“To prove someone’s guilt through a preponderance of evidence, the accuser must convince a judge or jury that there is a greater than 50 percent chance that their claims are true. From a legal perspective, this sets a much lower bar for convicting people accused of crimes and misconduct.”

      It also blew open the door for forensic psychiatrists providing testimony in abuse cases to convince the jury – using the best psychological mumbo jumbo they can invent – that the defendant is guilty and the accuse is to be believed even if there’s no physical evidence and the existing evidence is contradictory or fabricated from whole cloth. And that works, because forensic psychologists have been practicing their strategy for a long time. Even if they’ve never met or evaluated the accuser!

      They also won’t be taking anyone’s case who protests stay-at-home orders while armed, legally or not. And if you say something that offends a protected victim group, it’s indefensible. “Speech that denigrates such groups can inflict serious harms and is intended to and often will impede progress toward equality,”

  2. I don’t expect the U.S. to start walking away from its global security commitments as a result of COVID, at least — not yet. With all the ancillaries, the U.S. spends about $1 trillion a year and we protect a lot of people and interests around the world. They will get through COVID and so will our enemies.

    Why Does the U.S. Spend So Much On Defense?

    America has global security commitments, lots of them.

    The United States has treaties obligating it to the defense of about 51 nations across four continents. Here is how that breaks down:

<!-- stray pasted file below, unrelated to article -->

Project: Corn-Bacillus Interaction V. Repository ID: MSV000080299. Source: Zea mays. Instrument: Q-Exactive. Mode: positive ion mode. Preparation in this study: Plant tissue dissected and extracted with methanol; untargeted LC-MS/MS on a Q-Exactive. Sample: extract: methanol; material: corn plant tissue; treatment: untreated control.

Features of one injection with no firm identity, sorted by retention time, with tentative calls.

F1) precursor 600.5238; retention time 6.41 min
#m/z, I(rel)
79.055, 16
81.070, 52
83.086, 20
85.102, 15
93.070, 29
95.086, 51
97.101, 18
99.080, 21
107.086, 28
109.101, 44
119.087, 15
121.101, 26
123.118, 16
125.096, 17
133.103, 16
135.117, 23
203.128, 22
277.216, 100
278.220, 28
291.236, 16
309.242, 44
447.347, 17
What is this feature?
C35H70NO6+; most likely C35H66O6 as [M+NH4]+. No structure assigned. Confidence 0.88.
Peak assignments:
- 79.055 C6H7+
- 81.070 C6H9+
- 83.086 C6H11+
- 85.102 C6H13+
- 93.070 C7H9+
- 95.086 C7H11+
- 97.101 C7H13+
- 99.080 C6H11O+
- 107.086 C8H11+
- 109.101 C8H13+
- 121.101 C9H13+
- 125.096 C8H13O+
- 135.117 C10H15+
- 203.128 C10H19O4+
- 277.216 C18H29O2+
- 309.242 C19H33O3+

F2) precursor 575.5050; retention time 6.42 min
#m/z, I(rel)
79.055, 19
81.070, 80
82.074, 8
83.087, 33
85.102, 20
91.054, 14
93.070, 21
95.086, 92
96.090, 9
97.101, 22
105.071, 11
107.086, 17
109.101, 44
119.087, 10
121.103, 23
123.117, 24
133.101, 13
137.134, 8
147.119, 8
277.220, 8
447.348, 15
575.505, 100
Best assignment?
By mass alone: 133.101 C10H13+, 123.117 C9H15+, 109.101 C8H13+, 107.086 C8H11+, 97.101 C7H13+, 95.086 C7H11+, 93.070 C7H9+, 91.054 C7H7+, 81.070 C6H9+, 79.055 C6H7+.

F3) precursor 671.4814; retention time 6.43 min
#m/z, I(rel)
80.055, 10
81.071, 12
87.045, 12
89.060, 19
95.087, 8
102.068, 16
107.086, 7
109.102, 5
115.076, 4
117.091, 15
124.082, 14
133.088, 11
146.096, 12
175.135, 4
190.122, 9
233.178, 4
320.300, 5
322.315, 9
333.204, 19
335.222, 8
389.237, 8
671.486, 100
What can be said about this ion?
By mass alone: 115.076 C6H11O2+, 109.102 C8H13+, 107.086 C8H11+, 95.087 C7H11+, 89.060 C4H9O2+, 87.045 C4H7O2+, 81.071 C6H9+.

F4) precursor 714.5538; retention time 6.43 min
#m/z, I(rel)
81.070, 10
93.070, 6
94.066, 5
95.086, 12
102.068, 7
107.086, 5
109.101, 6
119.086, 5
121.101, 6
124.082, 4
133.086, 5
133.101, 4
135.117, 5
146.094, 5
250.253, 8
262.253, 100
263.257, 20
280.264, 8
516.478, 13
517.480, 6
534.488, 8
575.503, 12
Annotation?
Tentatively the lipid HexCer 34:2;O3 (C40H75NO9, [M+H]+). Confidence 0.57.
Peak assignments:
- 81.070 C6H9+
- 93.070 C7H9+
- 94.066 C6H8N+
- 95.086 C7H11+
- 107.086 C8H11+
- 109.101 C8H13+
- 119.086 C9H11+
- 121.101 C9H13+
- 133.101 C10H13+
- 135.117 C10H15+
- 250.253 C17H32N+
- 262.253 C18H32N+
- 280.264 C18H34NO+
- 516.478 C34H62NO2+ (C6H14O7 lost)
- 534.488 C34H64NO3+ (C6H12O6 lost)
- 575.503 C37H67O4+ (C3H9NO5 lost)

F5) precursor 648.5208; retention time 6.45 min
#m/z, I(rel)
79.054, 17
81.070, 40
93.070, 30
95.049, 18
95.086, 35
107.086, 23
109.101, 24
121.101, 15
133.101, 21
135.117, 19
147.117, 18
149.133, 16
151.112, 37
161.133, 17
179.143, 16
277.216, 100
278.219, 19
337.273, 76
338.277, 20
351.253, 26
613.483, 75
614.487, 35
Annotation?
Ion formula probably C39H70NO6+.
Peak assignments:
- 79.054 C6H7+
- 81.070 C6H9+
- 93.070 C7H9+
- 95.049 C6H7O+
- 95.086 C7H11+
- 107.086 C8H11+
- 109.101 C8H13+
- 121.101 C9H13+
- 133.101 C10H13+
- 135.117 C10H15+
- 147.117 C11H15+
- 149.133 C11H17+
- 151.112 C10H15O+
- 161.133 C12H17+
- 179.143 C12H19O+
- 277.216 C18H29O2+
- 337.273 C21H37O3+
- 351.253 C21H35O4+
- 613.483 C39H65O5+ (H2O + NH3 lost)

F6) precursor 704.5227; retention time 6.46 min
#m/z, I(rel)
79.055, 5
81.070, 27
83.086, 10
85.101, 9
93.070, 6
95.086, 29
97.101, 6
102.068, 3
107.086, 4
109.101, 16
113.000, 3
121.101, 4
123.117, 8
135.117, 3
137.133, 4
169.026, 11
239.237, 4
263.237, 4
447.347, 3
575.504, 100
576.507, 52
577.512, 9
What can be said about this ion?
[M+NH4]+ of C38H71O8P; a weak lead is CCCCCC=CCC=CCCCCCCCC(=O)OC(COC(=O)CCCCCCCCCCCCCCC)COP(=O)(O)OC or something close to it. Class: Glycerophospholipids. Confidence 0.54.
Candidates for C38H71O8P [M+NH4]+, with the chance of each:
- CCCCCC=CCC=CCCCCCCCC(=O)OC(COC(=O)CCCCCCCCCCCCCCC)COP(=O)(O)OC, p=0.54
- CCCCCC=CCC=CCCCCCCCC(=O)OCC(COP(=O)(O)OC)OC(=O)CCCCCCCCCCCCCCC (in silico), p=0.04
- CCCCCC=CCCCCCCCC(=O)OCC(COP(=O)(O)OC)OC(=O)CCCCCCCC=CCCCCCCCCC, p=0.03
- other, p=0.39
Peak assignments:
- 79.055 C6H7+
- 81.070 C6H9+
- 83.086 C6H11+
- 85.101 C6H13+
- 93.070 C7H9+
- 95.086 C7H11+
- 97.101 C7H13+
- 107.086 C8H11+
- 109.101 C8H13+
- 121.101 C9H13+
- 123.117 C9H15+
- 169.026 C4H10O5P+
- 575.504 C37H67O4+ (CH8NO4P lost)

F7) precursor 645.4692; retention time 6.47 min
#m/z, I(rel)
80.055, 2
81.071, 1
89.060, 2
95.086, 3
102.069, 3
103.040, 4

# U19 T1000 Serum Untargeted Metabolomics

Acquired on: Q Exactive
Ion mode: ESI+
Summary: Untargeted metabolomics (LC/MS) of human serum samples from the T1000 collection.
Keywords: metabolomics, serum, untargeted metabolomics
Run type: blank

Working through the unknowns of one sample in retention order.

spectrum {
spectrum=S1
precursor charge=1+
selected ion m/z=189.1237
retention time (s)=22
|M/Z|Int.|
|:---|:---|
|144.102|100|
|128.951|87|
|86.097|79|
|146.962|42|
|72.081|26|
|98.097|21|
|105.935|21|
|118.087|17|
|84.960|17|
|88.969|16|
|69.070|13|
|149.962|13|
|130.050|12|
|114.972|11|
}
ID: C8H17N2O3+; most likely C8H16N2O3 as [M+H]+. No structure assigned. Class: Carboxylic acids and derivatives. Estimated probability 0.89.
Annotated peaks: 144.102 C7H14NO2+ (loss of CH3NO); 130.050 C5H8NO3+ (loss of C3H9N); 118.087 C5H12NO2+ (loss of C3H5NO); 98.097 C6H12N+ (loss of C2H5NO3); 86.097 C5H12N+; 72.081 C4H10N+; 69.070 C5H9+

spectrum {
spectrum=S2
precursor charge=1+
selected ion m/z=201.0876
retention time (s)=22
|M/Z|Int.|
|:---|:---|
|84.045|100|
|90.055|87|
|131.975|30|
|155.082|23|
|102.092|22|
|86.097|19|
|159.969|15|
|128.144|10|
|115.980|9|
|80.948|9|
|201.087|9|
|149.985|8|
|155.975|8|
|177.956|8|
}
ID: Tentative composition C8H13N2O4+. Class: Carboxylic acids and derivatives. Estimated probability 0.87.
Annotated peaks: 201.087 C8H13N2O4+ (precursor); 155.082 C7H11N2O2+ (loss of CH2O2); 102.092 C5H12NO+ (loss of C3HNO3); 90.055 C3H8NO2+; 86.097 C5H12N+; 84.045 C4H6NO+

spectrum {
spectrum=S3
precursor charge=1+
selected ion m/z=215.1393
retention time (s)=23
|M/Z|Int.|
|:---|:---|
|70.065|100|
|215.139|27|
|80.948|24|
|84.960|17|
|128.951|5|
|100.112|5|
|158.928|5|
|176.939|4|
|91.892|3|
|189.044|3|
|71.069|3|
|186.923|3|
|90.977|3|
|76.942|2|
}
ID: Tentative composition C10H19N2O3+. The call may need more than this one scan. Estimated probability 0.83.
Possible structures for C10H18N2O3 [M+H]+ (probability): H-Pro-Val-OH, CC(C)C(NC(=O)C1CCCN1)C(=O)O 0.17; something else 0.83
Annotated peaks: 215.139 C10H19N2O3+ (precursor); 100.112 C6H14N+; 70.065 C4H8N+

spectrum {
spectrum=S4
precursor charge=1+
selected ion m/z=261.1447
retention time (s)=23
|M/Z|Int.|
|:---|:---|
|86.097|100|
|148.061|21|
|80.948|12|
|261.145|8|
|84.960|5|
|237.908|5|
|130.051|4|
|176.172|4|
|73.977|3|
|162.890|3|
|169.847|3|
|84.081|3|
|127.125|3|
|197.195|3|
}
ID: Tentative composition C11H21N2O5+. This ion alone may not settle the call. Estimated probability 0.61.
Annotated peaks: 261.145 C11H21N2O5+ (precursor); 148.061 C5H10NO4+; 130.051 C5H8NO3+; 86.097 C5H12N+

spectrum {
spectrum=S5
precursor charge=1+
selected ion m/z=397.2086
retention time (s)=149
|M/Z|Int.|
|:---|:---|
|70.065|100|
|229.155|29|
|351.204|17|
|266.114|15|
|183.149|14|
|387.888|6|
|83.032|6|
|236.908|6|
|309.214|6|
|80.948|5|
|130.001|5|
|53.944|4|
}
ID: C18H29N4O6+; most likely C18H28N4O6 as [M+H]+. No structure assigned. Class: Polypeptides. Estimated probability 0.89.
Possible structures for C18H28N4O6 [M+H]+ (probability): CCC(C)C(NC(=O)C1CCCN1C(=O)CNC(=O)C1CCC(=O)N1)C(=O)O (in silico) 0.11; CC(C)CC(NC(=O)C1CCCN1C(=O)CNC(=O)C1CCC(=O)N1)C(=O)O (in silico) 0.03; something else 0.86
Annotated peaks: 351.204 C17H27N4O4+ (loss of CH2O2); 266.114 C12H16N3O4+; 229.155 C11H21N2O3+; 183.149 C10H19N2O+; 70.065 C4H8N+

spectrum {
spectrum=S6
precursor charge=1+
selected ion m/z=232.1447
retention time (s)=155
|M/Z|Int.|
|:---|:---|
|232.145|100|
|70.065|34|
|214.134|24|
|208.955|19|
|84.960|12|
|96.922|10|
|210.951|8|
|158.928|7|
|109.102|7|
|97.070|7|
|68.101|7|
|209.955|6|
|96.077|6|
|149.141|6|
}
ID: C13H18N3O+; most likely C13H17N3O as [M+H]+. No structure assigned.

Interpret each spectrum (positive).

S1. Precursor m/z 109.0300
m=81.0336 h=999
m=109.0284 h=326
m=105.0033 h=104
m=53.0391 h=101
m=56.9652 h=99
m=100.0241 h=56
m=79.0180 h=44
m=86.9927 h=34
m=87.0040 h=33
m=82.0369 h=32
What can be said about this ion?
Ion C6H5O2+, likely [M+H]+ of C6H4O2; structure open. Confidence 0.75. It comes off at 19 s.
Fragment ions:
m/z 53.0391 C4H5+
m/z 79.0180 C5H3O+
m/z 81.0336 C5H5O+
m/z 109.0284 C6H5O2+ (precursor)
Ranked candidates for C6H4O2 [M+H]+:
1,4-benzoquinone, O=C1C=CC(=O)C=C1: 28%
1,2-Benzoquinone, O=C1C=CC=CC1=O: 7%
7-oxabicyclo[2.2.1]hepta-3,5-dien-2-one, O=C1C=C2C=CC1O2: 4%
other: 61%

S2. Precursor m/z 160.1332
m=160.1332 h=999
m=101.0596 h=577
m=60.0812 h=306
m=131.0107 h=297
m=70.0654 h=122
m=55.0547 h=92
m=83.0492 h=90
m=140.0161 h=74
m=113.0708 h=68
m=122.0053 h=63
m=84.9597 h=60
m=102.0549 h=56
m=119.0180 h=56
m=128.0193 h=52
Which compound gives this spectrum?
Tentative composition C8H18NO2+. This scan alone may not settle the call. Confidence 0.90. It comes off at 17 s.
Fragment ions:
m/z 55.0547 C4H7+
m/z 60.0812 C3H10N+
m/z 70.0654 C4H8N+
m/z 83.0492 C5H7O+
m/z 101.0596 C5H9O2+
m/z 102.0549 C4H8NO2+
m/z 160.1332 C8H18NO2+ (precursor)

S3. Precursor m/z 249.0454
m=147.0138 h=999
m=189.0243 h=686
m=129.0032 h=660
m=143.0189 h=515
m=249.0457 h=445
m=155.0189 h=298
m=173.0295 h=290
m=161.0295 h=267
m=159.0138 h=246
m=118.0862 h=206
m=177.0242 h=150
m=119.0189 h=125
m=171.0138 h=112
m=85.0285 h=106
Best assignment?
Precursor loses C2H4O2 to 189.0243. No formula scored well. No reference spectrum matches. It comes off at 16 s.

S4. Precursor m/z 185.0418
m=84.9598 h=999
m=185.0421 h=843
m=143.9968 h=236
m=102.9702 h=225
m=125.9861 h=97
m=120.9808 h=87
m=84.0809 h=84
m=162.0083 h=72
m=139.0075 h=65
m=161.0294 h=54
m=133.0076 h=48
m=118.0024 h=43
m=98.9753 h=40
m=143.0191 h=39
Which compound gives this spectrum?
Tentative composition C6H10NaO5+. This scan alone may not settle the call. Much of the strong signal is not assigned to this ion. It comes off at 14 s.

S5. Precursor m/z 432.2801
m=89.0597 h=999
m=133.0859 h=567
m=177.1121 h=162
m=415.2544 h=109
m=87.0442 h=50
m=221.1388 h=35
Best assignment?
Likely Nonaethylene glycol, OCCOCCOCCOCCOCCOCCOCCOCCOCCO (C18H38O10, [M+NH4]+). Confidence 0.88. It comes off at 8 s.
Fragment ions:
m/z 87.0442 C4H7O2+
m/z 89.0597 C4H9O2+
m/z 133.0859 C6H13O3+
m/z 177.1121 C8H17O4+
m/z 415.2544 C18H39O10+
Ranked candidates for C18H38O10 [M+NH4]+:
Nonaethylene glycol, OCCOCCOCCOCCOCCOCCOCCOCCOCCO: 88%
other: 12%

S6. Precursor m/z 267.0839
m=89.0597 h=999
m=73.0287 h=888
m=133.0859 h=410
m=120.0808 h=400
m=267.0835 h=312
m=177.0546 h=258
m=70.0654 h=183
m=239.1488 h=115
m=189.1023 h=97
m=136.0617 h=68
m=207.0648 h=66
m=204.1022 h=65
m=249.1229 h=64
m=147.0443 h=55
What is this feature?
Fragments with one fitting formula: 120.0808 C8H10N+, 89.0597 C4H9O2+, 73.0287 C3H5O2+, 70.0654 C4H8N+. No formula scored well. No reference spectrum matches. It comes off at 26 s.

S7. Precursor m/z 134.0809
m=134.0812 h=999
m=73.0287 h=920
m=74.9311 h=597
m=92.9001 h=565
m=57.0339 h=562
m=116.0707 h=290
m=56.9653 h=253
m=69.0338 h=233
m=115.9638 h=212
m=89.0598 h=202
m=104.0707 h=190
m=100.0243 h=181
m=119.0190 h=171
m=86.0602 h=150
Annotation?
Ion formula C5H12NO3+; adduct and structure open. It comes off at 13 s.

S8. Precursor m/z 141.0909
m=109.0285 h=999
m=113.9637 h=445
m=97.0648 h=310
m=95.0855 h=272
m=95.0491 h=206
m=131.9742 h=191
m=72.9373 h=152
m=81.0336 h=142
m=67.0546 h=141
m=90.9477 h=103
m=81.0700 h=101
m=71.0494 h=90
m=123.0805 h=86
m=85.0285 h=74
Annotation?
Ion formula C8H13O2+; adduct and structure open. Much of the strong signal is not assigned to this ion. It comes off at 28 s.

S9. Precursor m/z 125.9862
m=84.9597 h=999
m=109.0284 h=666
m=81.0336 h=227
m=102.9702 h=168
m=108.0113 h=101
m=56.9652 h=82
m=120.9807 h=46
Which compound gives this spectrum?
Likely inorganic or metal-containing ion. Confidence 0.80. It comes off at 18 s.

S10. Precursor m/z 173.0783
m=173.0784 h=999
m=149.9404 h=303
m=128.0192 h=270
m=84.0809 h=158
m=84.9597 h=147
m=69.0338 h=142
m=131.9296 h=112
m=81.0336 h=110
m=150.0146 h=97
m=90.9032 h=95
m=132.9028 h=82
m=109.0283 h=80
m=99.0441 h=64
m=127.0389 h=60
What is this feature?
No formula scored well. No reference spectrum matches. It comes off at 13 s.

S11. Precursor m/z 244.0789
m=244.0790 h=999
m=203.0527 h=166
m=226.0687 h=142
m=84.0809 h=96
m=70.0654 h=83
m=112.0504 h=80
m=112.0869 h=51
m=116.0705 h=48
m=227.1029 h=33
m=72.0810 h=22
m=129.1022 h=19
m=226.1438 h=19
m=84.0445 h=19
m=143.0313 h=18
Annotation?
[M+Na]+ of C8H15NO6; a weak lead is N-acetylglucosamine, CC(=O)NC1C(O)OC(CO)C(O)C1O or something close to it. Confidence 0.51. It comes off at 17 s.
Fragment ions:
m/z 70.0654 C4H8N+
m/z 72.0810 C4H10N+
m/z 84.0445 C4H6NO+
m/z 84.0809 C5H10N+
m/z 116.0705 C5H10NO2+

• 28 through the North Atlantic Treaty Organization which covers Canada and most of Europe
    • 18 through the Rio Treaty that applies to most of Central and South America.
    • Two through the ANZUS Treaty with Australia and New Zealand
    • A bilateral treaty with Japan
    • A bilateral treaty with South Korea
    • A bilateral treaty with the Philippines
    In addition to these treaty commitments, the United States also has close relationships with, clear security interests in, and in some cases troops deployed to nations with whom we have no formal treaty. Some of these include:

    • Taiwan (While it recognizes the island belongs to China, the United States opposes hostile resolution of the dispute between Taiwan and Beijing.)
    • Israel
    • Saudi Arabia
    • Iraq
    • Afghanistan
    • Jordan
    • United Arab Emirates
    • Qatar

    “In conclusion, those who say the United States spends too much may be surprised to learn what Washington actually spends far higher than they believed…it appears that the U.S. public is willing to pay this price because the nation prefers that the cost be in billions of dollars instead of tens or hundreds of thousands of lives.”

    Under the upcoming Biden administration anything is possible. Bernie Sanders might be the next Secretary of Defense, and maybe a lot of other countries will decide it’s better to let China handle their security. Hong Kong (who we don’t protect, and can’t) has already decided, or rather, the matter has been decided for them.